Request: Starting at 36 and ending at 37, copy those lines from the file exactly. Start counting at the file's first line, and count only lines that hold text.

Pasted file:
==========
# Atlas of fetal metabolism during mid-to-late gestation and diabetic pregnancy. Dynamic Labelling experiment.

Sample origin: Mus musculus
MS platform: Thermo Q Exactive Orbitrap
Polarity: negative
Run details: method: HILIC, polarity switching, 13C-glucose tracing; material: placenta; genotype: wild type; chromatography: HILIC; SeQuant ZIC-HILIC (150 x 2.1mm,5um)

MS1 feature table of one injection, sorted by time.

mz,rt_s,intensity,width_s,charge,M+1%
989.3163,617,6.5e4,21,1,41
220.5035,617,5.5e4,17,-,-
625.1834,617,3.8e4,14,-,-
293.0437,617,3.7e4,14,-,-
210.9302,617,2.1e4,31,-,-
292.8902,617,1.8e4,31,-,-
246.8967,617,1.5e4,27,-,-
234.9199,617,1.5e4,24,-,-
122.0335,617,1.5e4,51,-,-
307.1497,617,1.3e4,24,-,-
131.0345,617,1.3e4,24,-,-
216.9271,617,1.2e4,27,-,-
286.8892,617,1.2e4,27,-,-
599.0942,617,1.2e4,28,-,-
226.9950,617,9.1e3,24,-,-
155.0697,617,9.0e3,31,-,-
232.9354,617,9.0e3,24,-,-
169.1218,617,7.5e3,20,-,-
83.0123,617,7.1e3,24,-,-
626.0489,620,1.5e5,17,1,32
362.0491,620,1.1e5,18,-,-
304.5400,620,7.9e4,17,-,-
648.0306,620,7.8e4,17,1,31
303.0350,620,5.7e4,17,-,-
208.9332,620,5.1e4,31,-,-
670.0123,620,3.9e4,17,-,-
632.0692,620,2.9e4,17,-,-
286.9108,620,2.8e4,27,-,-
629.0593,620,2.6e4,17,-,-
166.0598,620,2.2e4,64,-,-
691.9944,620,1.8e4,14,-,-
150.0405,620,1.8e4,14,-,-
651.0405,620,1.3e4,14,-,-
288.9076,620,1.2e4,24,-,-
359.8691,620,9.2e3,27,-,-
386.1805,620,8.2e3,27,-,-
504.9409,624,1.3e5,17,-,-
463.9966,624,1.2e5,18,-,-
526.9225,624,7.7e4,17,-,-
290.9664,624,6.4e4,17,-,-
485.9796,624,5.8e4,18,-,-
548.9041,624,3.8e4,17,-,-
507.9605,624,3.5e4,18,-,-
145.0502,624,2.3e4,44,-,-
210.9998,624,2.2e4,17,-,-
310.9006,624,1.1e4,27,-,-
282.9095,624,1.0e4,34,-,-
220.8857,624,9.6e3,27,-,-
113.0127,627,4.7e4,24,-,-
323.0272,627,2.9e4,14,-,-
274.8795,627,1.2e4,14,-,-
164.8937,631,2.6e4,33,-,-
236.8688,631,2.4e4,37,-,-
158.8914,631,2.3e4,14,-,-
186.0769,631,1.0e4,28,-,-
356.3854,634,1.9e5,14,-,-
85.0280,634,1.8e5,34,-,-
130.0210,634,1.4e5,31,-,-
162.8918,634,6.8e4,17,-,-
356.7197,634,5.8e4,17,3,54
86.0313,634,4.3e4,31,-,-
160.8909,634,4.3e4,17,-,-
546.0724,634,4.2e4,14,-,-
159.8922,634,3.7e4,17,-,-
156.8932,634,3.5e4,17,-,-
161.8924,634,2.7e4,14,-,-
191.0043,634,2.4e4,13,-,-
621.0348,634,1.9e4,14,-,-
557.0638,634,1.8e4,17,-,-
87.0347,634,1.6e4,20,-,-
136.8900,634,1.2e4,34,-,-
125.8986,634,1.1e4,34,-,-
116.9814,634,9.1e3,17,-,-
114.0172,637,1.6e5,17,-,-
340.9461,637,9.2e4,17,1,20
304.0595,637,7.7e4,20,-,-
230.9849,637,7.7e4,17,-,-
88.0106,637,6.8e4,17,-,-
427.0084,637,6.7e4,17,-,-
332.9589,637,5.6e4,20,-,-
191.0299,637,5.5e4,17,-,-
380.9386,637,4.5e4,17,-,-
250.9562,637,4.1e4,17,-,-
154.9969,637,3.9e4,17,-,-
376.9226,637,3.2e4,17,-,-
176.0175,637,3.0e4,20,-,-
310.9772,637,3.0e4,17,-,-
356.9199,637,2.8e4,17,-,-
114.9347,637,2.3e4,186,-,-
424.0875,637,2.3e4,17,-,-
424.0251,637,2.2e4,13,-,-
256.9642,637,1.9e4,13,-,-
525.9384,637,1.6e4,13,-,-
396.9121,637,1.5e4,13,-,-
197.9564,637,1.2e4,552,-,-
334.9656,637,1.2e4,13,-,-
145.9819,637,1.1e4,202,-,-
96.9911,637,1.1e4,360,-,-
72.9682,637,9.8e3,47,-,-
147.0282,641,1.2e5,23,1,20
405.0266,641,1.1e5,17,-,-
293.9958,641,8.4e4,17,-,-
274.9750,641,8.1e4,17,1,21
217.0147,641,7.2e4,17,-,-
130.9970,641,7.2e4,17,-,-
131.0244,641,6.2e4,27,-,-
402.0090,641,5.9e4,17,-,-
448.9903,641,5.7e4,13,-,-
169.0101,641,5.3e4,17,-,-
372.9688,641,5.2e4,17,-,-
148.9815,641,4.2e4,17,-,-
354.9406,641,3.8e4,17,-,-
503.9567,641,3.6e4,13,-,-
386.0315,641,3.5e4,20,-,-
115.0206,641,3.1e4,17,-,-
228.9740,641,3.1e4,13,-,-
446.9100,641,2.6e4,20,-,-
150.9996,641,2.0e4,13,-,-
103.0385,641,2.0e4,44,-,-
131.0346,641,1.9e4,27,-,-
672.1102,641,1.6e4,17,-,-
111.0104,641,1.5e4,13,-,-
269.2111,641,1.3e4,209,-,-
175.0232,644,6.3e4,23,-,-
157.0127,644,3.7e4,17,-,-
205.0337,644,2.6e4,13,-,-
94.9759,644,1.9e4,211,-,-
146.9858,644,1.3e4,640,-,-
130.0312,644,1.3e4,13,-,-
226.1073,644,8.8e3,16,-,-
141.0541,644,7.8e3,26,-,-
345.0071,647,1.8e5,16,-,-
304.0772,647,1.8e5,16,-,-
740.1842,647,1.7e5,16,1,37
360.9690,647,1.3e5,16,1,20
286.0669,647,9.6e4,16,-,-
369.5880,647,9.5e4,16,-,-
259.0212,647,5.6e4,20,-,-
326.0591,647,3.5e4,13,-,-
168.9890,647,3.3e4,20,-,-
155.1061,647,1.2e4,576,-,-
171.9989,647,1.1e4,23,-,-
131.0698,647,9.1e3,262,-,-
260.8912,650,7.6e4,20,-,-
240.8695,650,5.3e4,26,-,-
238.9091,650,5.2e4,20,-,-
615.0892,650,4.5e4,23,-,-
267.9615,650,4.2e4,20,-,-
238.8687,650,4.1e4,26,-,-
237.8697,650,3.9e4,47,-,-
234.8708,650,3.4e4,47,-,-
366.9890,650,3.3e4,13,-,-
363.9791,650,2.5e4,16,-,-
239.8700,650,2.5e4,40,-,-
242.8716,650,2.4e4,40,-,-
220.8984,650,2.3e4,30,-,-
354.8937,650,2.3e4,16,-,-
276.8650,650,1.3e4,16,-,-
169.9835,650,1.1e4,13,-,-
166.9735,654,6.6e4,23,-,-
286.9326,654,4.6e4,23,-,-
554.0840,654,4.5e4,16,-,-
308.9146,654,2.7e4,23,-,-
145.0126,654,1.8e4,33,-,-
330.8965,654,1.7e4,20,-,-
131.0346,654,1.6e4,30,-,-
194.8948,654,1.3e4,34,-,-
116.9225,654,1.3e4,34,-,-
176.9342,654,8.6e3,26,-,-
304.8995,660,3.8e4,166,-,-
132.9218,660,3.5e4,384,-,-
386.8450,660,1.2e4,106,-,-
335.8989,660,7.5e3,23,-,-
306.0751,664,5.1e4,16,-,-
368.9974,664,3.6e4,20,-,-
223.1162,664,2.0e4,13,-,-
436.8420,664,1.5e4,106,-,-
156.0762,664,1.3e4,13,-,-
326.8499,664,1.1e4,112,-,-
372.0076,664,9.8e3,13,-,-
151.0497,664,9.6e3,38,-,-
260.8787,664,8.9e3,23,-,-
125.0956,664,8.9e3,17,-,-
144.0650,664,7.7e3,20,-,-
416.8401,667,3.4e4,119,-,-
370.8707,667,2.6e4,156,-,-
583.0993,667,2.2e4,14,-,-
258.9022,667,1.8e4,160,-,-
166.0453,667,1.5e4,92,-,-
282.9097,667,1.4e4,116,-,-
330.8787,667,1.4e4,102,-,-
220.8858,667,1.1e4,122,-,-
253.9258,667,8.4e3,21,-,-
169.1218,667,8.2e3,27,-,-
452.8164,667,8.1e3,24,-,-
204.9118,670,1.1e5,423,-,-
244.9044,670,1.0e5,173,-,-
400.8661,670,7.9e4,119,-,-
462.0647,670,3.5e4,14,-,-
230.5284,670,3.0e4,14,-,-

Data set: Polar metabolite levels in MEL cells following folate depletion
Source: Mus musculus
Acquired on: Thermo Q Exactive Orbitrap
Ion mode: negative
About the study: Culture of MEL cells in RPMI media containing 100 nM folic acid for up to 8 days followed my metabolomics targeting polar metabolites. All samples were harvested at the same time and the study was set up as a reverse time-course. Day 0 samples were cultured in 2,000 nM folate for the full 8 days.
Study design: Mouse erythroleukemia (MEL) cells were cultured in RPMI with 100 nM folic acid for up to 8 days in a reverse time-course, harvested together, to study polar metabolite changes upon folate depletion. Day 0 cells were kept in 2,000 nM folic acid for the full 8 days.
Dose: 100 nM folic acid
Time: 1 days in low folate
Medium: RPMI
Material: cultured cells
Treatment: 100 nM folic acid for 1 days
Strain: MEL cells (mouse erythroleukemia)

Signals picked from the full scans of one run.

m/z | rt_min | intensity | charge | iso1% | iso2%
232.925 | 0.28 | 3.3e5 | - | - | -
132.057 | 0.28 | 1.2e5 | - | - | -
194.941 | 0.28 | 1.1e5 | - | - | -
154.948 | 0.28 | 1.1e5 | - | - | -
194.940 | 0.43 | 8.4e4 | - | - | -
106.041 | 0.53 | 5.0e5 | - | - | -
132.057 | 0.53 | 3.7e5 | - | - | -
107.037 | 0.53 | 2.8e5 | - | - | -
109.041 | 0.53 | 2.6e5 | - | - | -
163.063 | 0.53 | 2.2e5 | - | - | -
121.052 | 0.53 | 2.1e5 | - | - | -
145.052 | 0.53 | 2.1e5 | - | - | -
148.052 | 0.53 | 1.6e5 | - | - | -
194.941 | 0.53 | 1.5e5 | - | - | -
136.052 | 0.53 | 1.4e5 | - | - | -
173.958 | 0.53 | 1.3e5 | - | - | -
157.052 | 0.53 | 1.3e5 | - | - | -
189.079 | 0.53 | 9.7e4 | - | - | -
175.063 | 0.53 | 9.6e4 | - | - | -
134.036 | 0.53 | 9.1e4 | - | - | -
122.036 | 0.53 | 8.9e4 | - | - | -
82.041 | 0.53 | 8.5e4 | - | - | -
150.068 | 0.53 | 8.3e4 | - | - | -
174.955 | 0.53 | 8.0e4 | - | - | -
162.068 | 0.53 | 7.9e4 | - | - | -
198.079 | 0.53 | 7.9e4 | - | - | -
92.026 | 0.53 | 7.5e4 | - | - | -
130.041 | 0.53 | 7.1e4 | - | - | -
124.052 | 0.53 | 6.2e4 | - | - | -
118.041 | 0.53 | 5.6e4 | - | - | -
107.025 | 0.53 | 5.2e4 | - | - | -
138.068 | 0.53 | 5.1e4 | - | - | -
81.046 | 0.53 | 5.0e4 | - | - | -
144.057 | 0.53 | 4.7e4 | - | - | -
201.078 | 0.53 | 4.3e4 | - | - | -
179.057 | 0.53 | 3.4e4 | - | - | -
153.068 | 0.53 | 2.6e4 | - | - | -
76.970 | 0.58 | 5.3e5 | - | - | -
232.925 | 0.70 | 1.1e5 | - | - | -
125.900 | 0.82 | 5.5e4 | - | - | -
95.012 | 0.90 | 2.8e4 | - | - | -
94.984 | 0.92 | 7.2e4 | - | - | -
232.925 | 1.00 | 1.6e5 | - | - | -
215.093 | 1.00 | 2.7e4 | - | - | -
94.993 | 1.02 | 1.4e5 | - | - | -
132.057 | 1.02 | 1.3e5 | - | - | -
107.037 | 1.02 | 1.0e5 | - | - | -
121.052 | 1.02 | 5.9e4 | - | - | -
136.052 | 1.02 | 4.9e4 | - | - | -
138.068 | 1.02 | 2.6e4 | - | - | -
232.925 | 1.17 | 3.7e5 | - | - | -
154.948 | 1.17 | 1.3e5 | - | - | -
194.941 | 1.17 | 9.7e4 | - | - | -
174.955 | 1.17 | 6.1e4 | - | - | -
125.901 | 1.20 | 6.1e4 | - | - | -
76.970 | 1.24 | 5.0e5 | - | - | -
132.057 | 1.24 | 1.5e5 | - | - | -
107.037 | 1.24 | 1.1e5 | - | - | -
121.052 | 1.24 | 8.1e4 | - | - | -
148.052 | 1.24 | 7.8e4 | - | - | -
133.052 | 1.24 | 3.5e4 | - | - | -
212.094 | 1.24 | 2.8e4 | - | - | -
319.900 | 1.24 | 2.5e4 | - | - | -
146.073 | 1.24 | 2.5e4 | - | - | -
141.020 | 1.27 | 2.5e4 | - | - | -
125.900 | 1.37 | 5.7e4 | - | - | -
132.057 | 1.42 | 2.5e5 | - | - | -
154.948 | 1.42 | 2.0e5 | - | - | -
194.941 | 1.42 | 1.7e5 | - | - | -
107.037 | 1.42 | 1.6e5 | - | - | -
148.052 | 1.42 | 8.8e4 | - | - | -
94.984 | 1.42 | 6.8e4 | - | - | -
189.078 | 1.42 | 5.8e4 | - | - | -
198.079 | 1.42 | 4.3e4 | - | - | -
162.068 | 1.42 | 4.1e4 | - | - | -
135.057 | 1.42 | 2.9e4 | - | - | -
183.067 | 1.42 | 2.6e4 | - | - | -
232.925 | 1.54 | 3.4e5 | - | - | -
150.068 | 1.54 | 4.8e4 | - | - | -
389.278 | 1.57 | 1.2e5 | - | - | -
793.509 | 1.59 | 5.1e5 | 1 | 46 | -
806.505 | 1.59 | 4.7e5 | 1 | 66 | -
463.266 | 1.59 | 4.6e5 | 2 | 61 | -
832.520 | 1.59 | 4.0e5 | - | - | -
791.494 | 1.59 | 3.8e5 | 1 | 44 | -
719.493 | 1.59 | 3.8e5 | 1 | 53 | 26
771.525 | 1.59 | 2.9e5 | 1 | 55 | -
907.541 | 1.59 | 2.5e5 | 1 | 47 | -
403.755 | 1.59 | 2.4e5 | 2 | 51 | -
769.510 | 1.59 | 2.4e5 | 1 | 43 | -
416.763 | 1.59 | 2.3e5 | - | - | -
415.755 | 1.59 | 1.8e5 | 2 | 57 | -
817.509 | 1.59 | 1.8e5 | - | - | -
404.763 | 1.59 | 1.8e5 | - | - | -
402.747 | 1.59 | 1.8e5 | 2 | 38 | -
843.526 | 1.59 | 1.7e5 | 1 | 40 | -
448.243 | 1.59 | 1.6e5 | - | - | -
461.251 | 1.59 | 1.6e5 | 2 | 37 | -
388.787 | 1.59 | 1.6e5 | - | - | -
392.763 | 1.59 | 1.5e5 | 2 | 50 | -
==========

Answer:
629.0593,620,2.6e4,17,-,-
166.0598,620,2.2e4,64,-,-